Kidney Cancer

Kidney cancer is treated in our Genitourinary Cancer Program within the Upstate Cancer Center.

For more information or answers to your questions about our Cancer Care, please call 315 464-HOPE (4673) to speak with an Upstate Cancer Center representative.

Definition

Kidney cancer is a disease in which cancer cells grow in the kidneys. The kidneys are 2 bean-shaped organs. They are located just above the waist, on each side of the spine. Their main function is to filter the blood and produce urine.

There are 2 main types of kidney cancer: Wilms tumor, which occurs mainly in children, and renal cell carcinoma in adults. The cells that line the ureter may also give rise to transitional cell cancer, and the connective tissues of the kidney may produce sarcomas, which are rare.

Causes

Cancer occurs when cells in the body divide without control or order. Normally, cells divide in a regulated manner. If cells keep dividing uncontrollably when new cells are not needed, a mass of tissue forms, called a growth or tumor. The term cancer refers to malignant growths. These growths can invade nearby tissues. Cancer that has invaded nearby tissues can then spread to other parts of the body.

It is not clear exactly what causes these problems in the cells, but it is probably a combination of genetics and environment.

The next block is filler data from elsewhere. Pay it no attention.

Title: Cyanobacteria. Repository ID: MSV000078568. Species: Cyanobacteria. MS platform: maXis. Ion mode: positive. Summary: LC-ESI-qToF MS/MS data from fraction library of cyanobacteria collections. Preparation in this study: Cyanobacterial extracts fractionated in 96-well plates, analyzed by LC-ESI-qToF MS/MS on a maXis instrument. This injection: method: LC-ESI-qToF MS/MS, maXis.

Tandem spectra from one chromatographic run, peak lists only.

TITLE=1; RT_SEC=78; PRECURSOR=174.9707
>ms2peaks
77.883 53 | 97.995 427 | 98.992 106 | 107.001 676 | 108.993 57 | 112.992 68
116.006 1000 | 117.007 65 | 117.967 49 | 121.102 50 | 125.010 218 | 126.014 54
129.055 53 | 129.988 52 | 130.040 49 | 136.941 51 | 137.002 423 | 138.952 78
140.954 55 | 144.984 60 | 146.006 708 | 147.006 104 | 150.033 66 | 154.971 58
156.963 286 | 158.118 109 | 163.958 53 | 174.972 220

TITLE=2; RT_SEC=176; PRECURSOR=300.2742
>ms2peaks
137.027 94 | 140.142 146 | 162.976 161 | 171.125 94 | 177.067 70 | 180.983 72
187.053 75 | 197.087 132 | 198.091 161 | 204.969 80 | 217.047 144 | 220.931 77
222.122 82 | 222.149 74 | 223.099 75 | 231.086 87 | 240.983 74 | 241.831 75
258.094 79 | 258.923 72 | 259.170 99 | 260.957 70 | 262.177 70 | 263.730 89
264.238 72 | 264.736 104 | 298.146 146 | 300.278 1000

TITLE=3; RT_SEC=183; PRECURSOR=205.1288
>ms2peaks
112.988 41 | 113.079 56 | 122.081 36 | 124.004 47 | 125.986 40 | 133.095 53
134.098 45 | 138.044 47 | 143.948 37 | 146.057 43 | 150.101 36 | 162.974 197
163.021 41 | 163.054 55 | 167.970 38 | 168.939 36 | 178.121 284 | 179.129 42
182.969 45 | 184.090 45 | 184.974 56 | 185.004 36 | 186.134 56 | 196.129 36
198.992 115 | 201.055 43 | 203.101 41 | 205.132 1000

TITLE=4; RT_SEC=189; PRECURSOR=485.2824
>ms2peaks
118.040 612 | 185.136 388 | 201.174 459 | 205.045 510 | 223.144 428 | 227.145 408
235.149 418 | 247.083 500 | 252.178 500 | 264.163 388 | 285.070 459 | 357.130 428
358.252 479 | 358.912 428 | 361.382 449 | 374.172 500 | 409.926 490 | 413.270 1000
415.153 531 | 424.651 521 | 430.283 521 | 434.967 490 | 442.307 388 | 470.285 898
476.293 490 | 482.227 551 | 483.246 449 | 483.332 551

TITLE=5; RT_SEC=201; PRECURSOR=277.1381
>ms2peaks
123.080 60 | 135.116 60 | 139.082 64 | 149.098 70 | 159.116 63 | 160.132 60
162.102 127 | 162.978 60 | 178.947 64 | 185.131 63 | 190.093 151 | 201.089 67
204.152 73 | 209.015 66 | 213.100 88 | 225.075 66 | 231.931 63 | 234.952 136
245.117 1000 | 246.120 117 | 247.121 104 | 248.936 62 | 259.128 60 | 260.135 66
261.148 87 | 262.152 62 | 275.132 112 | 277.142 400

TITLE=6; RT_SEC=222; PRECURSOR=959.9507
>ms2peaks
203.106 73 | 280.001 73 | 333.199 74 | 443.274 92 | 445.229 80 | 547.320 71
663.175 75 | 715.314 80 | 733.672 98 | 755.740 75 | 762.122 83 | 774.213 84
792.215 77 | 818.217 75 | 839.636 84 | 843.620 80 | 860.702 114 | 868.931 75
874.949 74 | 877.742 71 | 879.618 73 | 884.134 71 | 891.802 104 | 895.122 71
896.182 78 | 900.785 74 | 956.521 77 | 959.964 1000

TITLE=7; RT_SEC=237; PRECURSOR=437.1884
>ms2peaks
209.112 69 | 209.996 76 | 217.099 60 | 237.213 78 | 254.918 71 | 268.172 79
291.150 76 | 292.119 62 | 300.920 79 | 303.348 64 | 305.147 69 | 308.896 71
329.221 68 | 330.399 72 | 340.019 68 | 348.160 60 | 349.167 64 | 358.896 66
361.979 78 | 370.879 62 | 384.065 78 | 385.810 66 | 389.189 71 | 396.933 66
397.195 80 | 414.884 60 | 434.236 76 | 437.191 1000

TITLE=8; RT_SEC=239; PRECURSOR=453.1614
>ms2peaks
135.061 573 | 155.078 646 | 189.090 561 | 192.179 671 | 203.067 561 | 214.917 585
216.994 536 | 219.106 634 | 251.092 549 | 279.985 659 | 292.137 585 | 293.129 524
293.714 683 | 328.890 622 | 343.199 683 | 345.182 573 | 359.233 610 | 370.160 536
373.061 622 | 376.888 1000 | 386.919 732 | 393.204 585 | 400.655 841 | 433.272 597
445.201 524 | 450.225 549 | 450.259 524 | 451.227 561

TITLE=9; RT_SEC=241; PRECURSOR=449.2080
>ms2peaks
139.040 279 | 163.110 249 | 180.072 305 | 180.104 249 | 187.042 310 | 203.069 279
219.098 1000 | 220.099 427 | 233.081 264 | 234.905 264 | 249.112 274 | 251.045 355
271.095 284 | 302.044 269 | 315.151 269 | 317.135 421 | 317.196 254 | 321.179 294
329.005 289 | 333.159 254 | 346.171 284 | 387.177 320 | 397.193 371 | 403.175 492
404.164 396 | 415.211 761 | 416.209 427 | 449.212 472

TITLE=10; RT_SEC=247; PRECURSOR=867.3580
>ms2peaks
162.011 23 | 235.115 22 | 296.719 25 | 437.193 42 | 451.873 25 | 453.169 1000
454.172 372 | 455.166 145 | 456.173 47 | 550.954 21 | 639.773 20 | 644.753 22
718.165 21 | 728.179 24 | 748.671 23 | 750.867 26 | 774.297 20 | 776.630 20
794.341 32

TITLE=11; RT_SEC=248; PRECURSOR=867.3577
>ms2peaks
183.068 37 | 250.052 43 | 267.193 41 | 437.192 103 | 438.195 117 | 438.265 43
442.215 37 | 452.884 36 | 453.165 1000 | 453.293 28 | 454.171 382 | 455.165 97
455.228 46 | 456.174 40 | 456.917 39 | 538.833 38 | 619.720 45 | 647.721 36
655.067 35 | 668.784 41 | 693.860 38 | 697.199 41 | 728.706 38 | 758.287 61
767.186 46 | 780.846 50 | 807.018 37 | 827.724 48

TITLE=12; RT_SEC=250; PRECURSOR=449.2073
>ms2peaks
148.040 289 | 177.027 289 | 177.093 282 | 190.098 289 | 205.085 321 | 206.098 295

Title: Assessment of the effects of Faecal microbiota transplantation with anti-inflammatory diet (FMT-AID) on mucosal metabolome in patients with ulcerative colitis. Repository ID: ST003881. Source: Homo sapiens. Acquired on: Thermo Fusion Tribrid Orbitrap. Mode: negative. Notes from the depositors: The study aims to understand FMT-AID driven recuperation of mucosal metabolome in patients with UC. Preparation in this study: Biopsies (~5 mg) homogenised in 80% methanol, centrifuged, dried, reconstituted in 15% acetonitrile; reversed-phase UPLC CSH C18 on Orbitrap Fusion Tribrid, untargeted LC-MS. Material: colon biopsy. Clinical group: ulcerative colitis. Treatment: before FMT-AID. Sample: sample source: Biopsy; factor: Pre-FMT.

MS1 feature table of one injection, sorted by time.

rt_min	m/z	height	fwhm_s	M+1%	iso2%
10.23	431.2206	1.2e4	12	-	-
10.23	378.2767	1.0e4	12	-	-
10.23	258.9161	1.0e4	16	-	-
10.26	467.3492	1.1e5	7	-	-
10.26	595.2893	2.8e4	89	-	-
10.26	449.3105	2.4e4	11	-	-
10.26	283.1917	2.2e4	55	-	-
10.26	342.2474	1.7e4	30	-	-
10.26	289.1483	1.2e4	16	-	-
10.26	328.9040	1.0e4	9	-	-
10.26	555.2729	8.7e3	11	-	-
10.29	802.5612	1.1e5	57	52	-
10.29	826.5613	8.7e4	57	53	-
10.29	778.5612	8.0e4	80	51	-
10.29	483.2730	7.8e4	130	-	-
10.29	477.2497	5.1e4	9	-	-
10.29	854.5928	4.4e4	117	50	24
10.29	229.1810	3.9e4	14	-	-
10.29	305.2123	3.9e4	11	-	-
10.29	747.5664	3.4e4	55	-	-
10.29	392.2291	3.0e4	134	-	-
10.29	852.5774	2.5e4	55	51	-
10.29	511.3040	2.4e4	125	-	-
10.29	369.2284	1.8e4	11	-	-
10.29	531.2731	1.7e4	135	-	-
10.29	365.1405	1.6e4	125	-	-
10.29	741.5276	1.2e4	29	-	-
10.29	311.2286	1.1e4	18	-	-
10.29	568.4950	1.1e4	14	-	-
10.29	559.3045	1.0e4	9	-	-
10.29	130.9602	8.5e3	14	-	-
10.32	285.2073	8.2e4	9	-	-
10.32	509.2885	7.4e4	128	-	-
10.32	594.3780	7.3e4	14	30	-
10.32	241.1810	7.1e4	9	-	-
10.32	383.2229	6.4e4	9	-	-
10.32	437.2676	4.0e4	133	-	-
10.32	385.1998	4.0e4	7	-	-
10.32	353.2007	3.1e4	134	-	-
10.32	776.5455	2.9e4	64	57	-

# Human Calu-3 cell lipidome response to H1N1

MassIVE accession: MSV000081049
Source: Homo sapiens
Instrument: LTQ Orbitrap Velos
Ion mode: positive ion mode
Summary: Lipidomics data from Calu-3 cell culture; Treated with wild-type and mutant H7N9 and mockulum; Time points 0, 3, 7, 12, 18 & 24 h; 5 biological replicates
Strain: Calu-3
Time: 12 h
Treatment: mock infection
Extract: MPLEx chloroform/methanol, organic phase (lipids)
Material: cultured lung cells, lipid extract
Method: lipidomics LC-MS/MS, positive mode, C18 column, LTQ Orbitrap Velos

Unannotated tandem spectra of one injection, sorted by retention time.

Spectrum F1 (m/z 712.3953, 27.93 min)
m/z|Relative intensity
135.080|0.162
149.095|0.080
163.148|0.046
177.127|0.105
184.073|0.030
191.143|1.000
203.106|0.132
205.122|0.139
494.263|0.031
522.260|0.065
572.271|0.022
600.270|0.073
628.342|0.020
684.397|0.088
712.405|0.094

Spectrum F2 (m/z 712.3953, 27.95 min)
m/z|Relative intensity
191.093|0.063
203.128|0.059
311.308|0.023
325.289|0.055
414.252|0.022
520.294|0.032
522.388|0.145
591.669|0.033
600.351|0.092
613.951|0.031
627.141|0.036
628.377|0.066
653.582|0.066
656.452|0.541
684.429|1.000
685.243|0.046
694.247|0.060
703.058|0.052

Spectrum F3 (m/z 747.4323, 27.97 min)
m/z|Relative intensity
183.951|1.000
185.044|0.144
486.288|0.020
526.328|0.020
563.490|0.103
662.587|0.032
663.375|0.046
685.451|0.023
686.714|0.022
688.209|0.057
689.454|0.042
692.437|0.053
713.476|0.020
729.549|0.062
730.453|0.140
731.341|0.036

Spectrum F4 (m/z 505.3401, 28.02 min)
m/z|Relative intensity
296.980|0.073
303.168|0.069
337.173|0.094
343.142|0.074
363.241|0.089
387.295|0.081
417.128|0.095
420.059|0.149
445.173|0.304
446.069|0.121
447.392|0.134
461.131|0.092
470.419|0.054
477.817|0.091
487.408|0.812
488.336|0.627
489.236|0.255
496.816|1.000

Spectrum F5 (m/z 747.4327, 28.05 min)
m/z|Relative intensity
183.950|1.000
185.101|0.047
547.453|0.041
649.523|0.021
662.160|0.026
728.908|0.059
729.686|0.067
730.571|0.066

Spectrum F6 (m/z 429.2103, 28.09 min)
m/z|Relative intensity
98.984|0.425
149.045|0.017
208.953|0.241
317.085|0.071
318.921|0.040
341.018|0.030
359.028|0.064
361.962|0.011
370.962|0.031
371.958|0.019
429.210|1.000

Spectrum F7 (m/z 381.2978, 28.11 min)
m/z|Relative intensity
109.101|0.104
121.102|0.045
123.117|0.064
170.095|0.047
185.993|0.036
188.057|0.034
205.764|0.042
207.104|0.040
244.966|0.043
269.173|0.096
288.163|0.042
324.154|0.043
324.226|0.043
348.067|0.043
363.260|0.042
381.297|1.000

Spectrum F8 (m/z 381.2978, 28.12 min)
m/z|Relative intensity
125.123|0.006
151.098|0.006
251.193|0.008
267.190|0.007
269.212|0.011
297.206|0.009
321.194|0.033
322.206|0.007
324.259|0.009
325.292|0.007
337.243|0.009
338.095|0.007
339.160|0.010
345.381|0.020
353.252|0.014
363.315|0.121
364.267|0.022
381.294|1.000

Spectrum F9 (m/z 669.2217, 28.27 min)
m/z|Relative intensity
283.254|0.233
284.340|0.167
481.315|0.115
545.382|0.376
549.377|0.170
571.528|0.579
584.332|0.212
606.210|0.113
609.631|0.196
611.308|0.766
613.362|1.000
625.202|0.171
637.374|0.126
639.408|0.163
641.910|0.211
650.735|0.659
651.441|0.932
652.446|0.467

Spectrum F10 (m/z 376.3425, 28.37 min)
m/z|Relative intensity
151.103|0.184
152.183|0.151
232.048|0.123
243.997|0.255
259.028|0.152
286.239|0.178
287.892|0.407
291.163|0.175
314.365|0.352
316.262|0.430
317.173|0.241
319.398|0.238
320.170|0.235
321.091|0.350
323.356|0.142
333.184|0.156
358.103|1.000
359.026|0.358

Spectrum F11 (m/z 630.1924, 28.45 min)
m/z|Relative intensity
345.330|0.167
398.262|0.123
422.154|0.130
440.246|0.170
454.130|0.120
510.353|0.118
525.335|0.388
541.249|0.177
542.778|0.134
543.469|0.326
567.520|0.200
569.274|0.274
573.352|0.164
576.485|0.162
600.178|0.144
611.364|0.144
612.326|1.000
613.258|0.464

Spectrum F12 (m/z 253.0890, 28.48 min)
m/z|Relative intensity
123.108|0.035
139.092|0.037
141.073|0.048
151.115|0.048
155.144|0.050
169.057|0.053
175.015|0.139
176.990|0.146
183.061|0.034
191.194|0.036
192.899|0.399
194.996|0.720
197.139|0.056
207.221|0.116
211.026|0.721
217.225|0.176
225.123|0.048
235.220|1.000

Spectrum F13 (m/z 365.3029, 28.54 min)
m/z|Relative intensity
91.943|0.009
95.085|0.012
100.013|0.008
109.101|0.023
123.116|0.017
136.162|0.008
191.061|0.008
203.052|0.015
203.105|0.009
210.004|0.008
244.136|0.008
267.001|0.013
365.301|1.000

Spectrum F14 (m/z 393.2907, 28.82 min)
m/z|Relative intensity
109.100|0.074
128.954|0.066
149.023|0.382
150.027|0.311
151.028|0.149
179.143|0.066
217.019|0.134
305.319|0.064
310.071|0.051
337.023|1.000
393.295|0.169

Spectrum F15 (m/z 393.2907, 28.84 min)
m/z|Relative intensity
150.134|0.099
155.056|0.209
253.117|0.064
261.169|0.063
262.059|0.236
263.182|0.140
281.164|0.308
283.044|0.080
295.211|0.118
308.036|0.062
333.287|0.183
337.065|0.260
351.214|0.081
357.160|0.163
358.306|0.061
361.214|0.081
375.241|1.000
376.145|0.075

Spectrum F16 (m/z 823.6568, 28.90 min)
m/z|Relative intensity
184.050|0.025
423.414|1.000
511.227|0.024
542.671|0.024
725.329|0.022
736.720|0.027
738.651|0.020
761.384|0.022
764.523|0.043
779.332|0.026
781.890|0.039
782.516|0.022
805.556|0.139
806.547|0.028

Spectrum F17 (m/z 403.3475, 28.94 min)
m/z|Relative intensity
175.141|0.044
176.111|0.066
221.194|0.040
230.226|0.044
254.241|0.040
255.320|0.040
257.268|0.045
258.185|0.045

Risk Factors

Kidney cancer is more common in men, and in people over 50 years old. Other factors that may increase your chances of kidney cancer:

  • Smoking
  • Family history of certain hereditary forms of kidney cancer
  • Obesity
  • Certain occupational exposures, such as asbestos and aniline
  • Tanning products
  • Exposure to some toxins, such as astrolachia, which is an herb that is common in some Chinese herbal preparations
  • Balkan nephritis
  • Chronic kidney stones
  • Phenacetin abuse
  • Tuberous sclerosis
  • Dialysis treatment
  • Von Hippel Lindau syndrome

Symptoms

Kidney cancer may cause:

  • Blood in the urine
  • Lower back pain or new pain elsewhere
  • Shortness of breath or a cough
  • A lump in the abdomen
  • Unplanned, significant weight loss
  • Fever
  • Swelling of ankles, legs, and/or abdomen—edema

Diagnosis

Your doctor will ask about your symptoms and medical history. A physical exam will be done.

Your bodily fluids and tissues may be tested. This can be done with:

  • Blood tests
  • Urine tests
  • Biopsy—a sample of kidney tissue is taken and evaluated under a microscope

Other tests evaluate the kidneys and other structures. These may include:

The physical exam combined with all of your test results, will help to determine the stage of cancer you have. Staging is used to guide your treatment plan. Like other cancers, kidney cancer is staged from I-IV. Stage I is a very localized cancer, while stage IV indicates a spread to other parts of the body.

Treatment

Cancer treatment varies depending on the stage and type of cancer. Surgery is the most important component of any approach to cure kidney cancer. There is some information suggesting immunotherapies may be of some benefit. Radiation therapy can be used to treat kidney cancer that has spread to the lung, bones, or brain, but it is not a cure. Chemotherapy is not a very effective form of treatment.